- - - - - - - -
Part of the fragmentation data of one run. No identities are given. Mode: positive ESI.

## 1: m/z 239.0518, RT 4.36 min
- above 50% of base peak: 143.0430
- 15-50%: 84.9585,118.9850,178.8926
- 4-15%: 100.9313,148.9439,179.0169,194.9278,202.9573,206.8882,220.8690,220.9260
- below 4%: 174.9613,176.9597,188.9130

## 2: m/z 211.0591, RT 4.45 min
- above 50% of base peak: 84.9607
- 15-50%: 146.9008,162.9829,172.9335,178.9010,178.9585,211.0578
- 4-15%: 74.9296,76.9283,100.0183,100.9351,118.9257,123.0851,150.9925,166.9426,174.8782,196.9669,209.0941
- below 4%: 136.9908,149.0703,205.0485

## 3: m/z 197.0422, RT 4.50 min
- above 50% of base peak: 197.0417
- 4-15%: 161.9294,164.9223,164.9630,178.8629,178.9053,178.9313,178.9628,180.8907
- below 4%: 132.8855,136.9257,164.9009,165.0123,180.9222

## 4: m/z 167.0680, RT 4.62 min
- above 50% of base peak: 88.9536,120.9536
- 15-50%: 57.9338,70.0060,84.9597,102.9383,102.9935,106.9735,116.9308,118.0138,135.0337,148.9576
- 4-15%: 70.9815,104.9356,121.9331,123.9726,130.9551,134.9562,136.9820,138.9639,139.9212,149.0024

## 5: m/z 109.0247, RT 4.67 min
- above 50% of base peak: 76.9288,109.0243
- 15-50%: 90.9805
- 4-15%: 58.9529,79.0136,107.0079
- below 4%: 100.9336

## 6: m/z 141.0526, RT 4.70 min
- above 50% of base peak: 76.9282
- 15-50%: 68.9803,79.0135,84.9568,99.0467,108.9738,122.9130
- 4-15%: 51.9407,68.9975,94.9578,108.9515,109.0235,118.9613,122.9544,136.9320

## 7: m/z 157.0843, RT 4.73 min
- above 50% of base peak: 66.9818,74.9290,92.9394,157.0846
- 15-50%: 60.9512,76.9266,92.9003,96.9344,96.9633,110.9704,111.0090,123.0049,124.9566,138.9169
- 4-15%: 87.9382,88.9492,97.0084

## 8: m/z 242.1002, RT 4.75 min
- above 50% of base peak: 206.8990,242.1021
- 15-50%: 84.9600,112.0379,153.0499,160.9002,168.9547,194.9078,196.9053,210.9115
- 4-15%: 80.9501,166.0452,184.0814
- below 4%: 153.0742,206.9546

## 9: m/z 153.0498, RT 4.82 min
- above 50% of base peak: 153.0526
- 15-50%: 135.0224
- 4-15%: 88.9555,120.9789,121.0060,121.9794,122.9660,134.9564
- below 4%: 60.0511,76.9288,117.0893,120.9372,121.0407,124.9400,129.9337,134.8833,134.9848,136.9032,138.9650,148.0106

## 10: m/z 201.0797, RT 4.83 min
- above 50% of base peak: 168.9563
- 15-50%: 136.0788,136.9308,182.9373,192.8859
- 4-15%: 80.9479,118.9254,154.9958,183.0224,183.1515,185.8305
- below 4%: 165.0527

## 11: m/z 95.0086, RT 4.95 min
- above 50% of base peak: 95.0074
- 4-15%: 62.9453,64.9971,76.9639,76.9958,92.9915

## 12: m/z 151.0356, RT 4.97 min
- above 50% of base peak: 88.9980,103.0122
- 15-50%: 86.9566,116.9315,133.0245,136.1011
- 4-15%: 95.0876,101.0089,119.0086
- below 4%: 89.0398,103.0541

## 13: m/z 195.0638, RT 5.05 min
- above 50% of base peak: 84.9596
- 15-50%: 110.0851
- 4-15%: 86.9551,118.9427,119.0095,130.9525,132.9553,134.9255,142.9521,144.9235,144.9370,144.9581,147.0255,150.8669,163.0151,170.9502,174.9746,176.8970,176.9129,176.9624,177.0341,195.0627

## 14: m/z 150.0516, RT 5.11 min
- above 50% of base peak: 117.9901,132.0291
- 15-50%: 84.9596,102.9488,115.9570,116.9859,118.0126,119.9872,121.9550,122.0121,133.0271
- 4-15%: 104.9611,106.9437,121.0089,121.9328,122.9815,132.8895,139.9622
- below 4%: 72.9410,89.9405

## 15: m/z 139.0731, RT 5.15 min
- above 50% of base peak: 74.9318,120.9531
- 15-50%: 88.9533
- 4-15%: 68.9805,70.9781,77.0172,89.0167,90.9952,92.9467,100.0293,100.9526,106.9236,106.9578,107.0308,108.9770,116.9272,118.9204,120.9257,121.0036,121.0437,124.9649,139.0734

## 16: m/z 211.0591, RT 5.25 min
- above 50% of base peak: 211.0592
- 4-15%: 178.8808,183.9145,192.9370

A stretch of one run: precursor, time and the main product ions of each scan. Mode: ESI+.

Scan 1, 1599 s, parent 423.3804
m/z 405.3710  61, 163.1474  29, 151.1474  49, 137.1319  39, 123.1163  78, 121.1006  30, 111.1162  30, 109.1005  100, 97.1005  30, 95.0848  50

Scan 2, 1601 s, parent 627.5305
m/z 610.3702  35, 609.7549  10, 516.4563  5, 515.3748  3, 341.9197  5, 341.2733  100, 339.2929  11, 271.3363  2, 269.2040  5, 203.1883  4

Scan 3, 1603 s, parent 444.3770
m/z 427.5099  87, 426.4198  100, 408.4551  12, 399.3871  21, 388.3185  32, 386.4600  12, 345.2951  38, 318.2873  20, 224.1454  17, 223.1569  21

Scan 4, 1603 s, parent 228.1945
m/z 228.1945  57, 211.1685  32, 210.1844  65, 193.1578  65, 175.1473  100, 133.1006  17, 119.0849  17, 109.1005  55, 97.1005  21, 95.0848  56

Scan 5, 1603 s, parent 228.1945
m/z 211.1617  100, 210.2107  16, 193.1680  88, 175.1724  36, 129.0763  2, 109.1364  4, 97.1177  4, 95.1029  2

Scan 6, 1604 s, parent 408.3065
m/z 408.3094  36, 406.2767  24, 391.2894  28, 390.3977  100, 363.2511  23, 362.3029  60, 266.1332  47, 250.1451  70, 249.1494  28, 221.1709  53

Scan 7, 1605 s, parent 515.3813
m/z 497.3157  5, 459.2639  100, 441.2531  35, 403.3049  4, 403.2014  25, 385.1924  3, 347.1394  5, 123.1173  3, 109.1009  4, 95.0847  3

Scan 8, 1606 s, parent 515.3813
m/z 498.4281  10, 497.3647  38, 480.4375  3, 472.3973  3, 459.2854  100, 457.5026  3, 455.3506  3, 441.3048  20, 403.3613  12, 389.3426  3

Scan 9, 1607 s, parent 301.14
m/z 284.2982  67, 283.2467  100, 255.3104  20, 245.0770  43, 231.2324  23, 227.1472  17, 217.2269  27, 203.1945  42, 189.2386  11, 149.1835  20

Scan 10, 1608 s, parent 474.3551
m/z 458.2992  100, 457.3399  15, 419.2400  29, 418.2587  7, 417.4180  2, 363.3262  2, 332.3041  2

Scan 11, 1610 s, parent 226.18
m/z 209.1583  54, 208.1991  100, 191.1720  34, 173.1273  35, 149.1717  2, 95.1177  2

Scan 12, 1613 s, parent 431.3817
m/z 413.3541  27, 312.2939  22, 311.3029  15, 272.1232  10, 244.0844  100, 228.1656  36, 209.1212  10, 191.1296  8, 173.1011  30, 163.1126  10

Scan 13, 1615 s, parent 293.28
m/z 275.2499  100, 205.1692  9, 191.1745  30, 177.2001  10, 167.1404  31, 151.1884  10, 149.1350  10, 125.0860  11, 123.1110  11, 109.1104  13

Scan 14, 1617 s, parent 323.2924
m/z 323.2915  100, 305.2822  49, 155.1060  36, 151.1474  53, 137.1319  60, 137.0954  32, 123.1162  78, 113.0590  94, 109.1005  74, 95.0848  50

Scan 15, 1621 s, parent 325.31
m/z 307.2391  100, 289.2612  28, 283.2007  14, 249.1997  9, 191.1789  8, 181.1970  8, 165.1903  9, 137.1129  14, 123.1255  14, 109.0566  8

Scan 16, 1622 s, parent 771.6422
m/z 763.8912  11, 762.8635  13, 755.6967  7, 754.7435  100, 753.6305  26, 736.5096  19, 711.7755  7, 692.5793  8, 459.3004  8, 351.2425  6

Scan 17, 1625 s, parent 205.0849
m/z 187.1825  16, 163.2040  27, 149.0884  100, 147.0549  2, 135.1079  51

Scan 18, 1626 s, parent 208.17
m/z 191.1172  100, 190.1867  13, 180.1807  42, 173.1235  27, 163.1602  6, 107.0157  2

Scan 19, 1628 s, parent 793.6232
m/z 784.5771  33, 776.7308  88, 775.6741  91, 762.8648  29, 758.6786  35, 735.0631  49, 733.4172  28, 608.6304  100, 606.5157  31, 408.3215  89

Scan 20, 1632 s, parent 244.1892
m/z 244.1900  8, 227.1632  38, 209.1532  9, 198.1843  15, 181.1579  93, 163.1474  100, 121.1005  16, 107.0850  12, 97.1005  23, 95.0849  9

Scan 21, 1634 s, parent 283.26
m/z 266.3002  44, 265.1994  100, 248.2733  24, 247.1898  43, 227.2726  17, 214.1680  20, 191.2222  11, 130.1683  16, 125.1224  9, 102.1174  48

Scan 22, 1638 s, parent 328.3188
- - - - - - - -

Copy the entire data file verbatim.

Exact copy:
Part of the fragmentation data of one run. No identities are given. Mode: positive ESI.

## 1: m/z 239.0518, RT 4.36 min
- above 50% of base peak: 143.0430
- 15-50%: 84.9585,118.9850,178.8926
- 4-15%: 100.9313,148.9439,179.0169,194.9278,202.9573,206.8882,220.8690,220.9260
- below 4%: 174.9613,176.9597,188.9130

## 2: m/z 211.0591, RT 4.45 min
- above 50% of base peak: 84.9607
- 15-50%: 146.9008,162.9829,172.9335,178.9010,178.9585,211.0578
- 4-15%: 74.9296,76.9283,100.0183,100.9351,118.9257,123.0851,150.9925,166.9426,174.8782,196.9669,209.0941
- below 4%: 136.9908,149.0703,205.0485

## 3: m/z 197.0422, RT 4.50 min
- above 50% of base peak: 197.0417
- 4-15%: 161.9294,164.9223,164.9630,178.8629,178.9053,178.9313,178.9628,180.8907
- below 4%: 132.8855,136.9257,164.9009,165.0123,180.9222

## 4: m/z 167.0680, RT 4.62 min
- above 50% of base peak: 88.9536,120.9536
- 15-50%: 57.9338,70.0060,84.9597,102.9383,102.9935,106.9735,116.9308,118.0138,135.0337,148.9576
- 4-15%: 70.9815,104.9356,121.9331,123.9726,130.9551,134.9562,136.9820,138.9639,139.9212,149.0024

## 5: m/z 109.0247, RT 4.67 min
- above 50% of base peak: 76.9288,109.0243
- 15-50%: 90.9805
- 4-15%: 58.9529,79.0136,107.0079
- below 4%: 100.9336

## 6: m/z 141.0526, RT 4.70 min
- above 50% of base peak: 76.9282
- 15-50%: 68.9803,79.0135,84.9568,99.0467,108.9738,122.9130
- 4-15%: 51.9407,68.9975,94.9578,108.9515,109.0235,118.9613,122.9544,136.9320

## 7: m/z 157.0843, RT 4.73 min
- above 50% of base peak: 66.9818,74.9290,92.9394,157.0846
- 15-50%: 60.9512,76.9266,92.9003,96.9344,96.9633,110.9704,111.0090,123.0049,124.9566,138.9169
- 4-15%: 87.9382,88.9492,97.0084

## 8: m/z 242.1002, RT 4.75 min
- above 50% of base peak: 206.8990,242.1021
- 15-50%: 84.9600,112.0379,153.0499,160.9002,168.9547,194.9078,196.9053,210.9115
- 4-15%: 80.9501,166.0452,184.0814
- below 4%: 153.0742,206.9546

## 9: m/z 153.0498, RT 4.82 min
- above 50% of base peak: 153.0526
- 15-50%: 135.0224
- 4-15%: 88.9555,120.9789,121.0060,121.9794,122.9660,134.9564
- below 4%: 60.0511,76.9288,117.0893,120.9372,121.0407,124.9400,129.9337,134.8833,134.9848,136.9032,138.9650,148.0106

## 10: m/z 201.0797, RT 4.83 min
- above 50% of base peak: 168.9563
- 15-50%: 136.0788,136.9308,182.9373,192.8859
- 4-15%: 80.9479,118.9254,154.9958,183.0224,183.1515,185.8305
- below 4%: 165.0527

## 11: m/z 95.0086, RT 4.95 min
- above 50% of base peak: 95.0074
- 4-15%: 62.9453,64.9971,76.9639,76.9958,92.9915

## 12: m/z 151.0356, RT 4.97 min
- above 50% of base peak: 88.9980,103.0122
- 15-50%: 86.9566,116.9315,133.0245,136.1011
- 4-15%: 95.0876,101.0089,119.0086
- below 4%: 89.0398,103.0541

## 13: m/z 195.0638, RT 5.05 min
- above 50% of base peak: 84.9596
- 15-50%: 110.0851
- 4-15%: 86.9551,118.9427,119.0095,130.9525,132.9553,134.9255,142.9521,144.9235,144.9370,144.9581,147.0255,150.8669,163.0151,170.9502,174.9746,176.8970,176.9129,176.9624,177.0341,195.0627

## 14: m/z 150.0516, RT 5.11 min
- above 50% of base peak: 117.9901,132.0291
- 15-50%: 84.9596,102.9488,115.9570,116.9859,118.0126,119.9872,121.9550,122.0121,133.0271
- 4-15%: 104.9611,106.9437,121.0089,121.9328,122.9815,132.8895,139.9622
- below 4%: 72.9410,89.9405

## 15: m/z 139.0731, RT 5.15 min
- above 50% of base peak: 74.9318,120.9531
- 15-50%: 88.9533
- 4-15%: 68.9805,70.9781,77.0172,89.0167,90.9952,92.9467,100.0293,100.9526,106.9236,106.9578,107.0308,108.9770,116.9272,118.9204,120.9257,121.0036,121.0437,124.9649,139.0734

## 16: m/z 211.0591, RT 5.25 min
- above 50% of base peak: 211.0592
- 4-15%: 178.8808,183.9145,192.9370

A stretch of one run: precursor, time and the main product ions of each scan. Mode: ESI+.

Scan 1, 1599 s, parent 423.3804
m/z 405.3710  61, 163.1474  29, 151.1474  49, 137.1319  39, 123.1163  78, 121.1006  30, 111.1162  30, 109.1005  100, 97.1005  30, 95.0848  50

Scan 2, 1601 s, parent 627.5305
m/z 610.3702  35, 609.7549  10, 516.4563  5, 515.3748  3, 341.9197  5, 341.2733  100, 339.2929  11, 271.3363  2, 269.2040  5, 203.1883  4

Scan 3, 1603 s, parent 444.3770
m/z 427.5099  87, 426.4198  100, 408.4551  12, 399.3871  21, 388.3185  32, 386.4600  12, 345.2951  38, 318.2873  20, 224.1454  17, 223.1569  21

Scan 4, 1603 s, parent 228.1945
m/z 228.1945  57, 211.1685  32, 210.1844  65, 193.1578  65, 175.1473  100, 133.1006  17, 119.0849  17, 109.1005  55, 97.1005  21, 95.0848  56

Scan 5, 1603 s, parent 228.1945
m/z 211.1617  100, 210.2107  16, 193.1680  88, 175.1724  36, 129.0763  2, 109.1364  4, 97.1177  4, 95.1029  2

Scan 6, 1604 s, parent 408.3065
m/z 408.3094  36, 406.2767  24, 391.2894  28, 390.3977  100, 363.2511  23, 362.3029  60, 266.1332  47, 250.1451  70, 249.1494  28, 221.1709  53

Scan 7, 1605 s, parent 515.3813
m/z 497.3157  5, 459.2639  100, 441.2531  35, 403.3049  4, 403.2014  25, 385.1924  3, 347.1394  5, 123.1173  3, 109.1009  4, 95.0847  3

Scan 8, 1606 s, parent 515.3813
m/z 498.4281  10, 497.3647  38, 480.4375  3, 472.3973  3, 459.2854  100, 457.5026  3, 455.3506  3, 441.3048  20, 403.3613  12, 389.3426  3

Scan 9, 1607 s, parent 301.14
m/z 284.2982  67, 283.2467  100, 255.3104  20, 245.0770  43, 231.2324  23, 227.1472  17, 217.2269  27, 203.1945  42, 189.2386  11, 149.1835  20

Scan 10, 1608 s, parent 474.3551
m/z 458.2992  100, 457.3399  15, 419.2400  29, 418.2587  7, 417.4180  2, 363.3262  2, 332.3041  2

Scan 11, 1610 s, parent 226.18
m/z 209.1583  54, 208.1991  100, 191.1720  34, 173.1273  35, 149.1717  2, 95.1177  2

Scan 12, 1613 s, parent 431.3817
m/z 413.3541  27, 312.2939  22, 311.3029  15, 272.1232  10, 244.0844  100, 228.1656  36, 209.1212  10, 191.1296  8, 173.1011  30, 163.1126  10

Scan 13, 1615 s, parent 293.28
m/z 275.2499  100, 205.1692  9, 191.1745  30, 177.2001  10, 167.1404  31, 151.1884  10, 149.1350  10, 125.0860  11, 123.1110  11, 109.1104  13

Scan 14, 1617 s, parent 323.2924
m/z 323.2915  100, 305.2822  49, 155.1060  36, 151.1474  53, 137.1319  60, 137.0954  32, 123.1162  78, 113.0590  94, 109.1005  74, 95.0848  50

Scan 15, 1621 s, parent 325.31
m/z 307.2391  100, 289.2612  28, 283.2007  14, 249.1997  9, 191.1789  8, 181.1970  8, 165.1903  9, 137.1129  14, 123.1255  14, 109.0566  8

Scan 16, 1622 s, parent 771.6422
m/z 763.8912  11, 762.8635  13, 755.6967  7, 754.7435  100, 753.6305  26, 736.5096  19, 711.7755  7, 692.5793  8, 459.3004  8, 351.2425  6

Scan 17, 1625 s, parent 205.0849
m/z 187.1825  16, 163.2040  27, 149.0884  100, 147.0549  2, 135.1079  51

Scan 18, 1626 s, parent 208.17
m/z 191.1172  100, 190.1867  13, 180.1807  42, 173.1235  27, 163.1602  6, 107.0157  2

Scan 19, 1628 s, parent 793.6232
m/z 784.5771  33, 776.7308  88, 775.6741  91, 762.8648  29, 758.6786  35, 735.0631  49, 733.4172  28, 608.6304  100, 606.5157  31, 408.3215  89

Scan 20, 1632 s, parent 244.1892
m/z 244.1900  8, 227.1632  38, 209.1532  9, 198.1843  15, 181.1579  93, 163.1474  100, 121.1005  16, 107.0850  12, 97.1005  23, 95.0849  9

Scan 21, 1634 s, parent 283.26
m/z 266.3002  44, 265.1994  100, 248.2733  24, 247.1898  43, 227.2726  17, 214.1680  20, 191.2222  11, 130.1683  16, 125.1224  9, 102.1174  48

Scan 22, 1638 s, parent 328.3188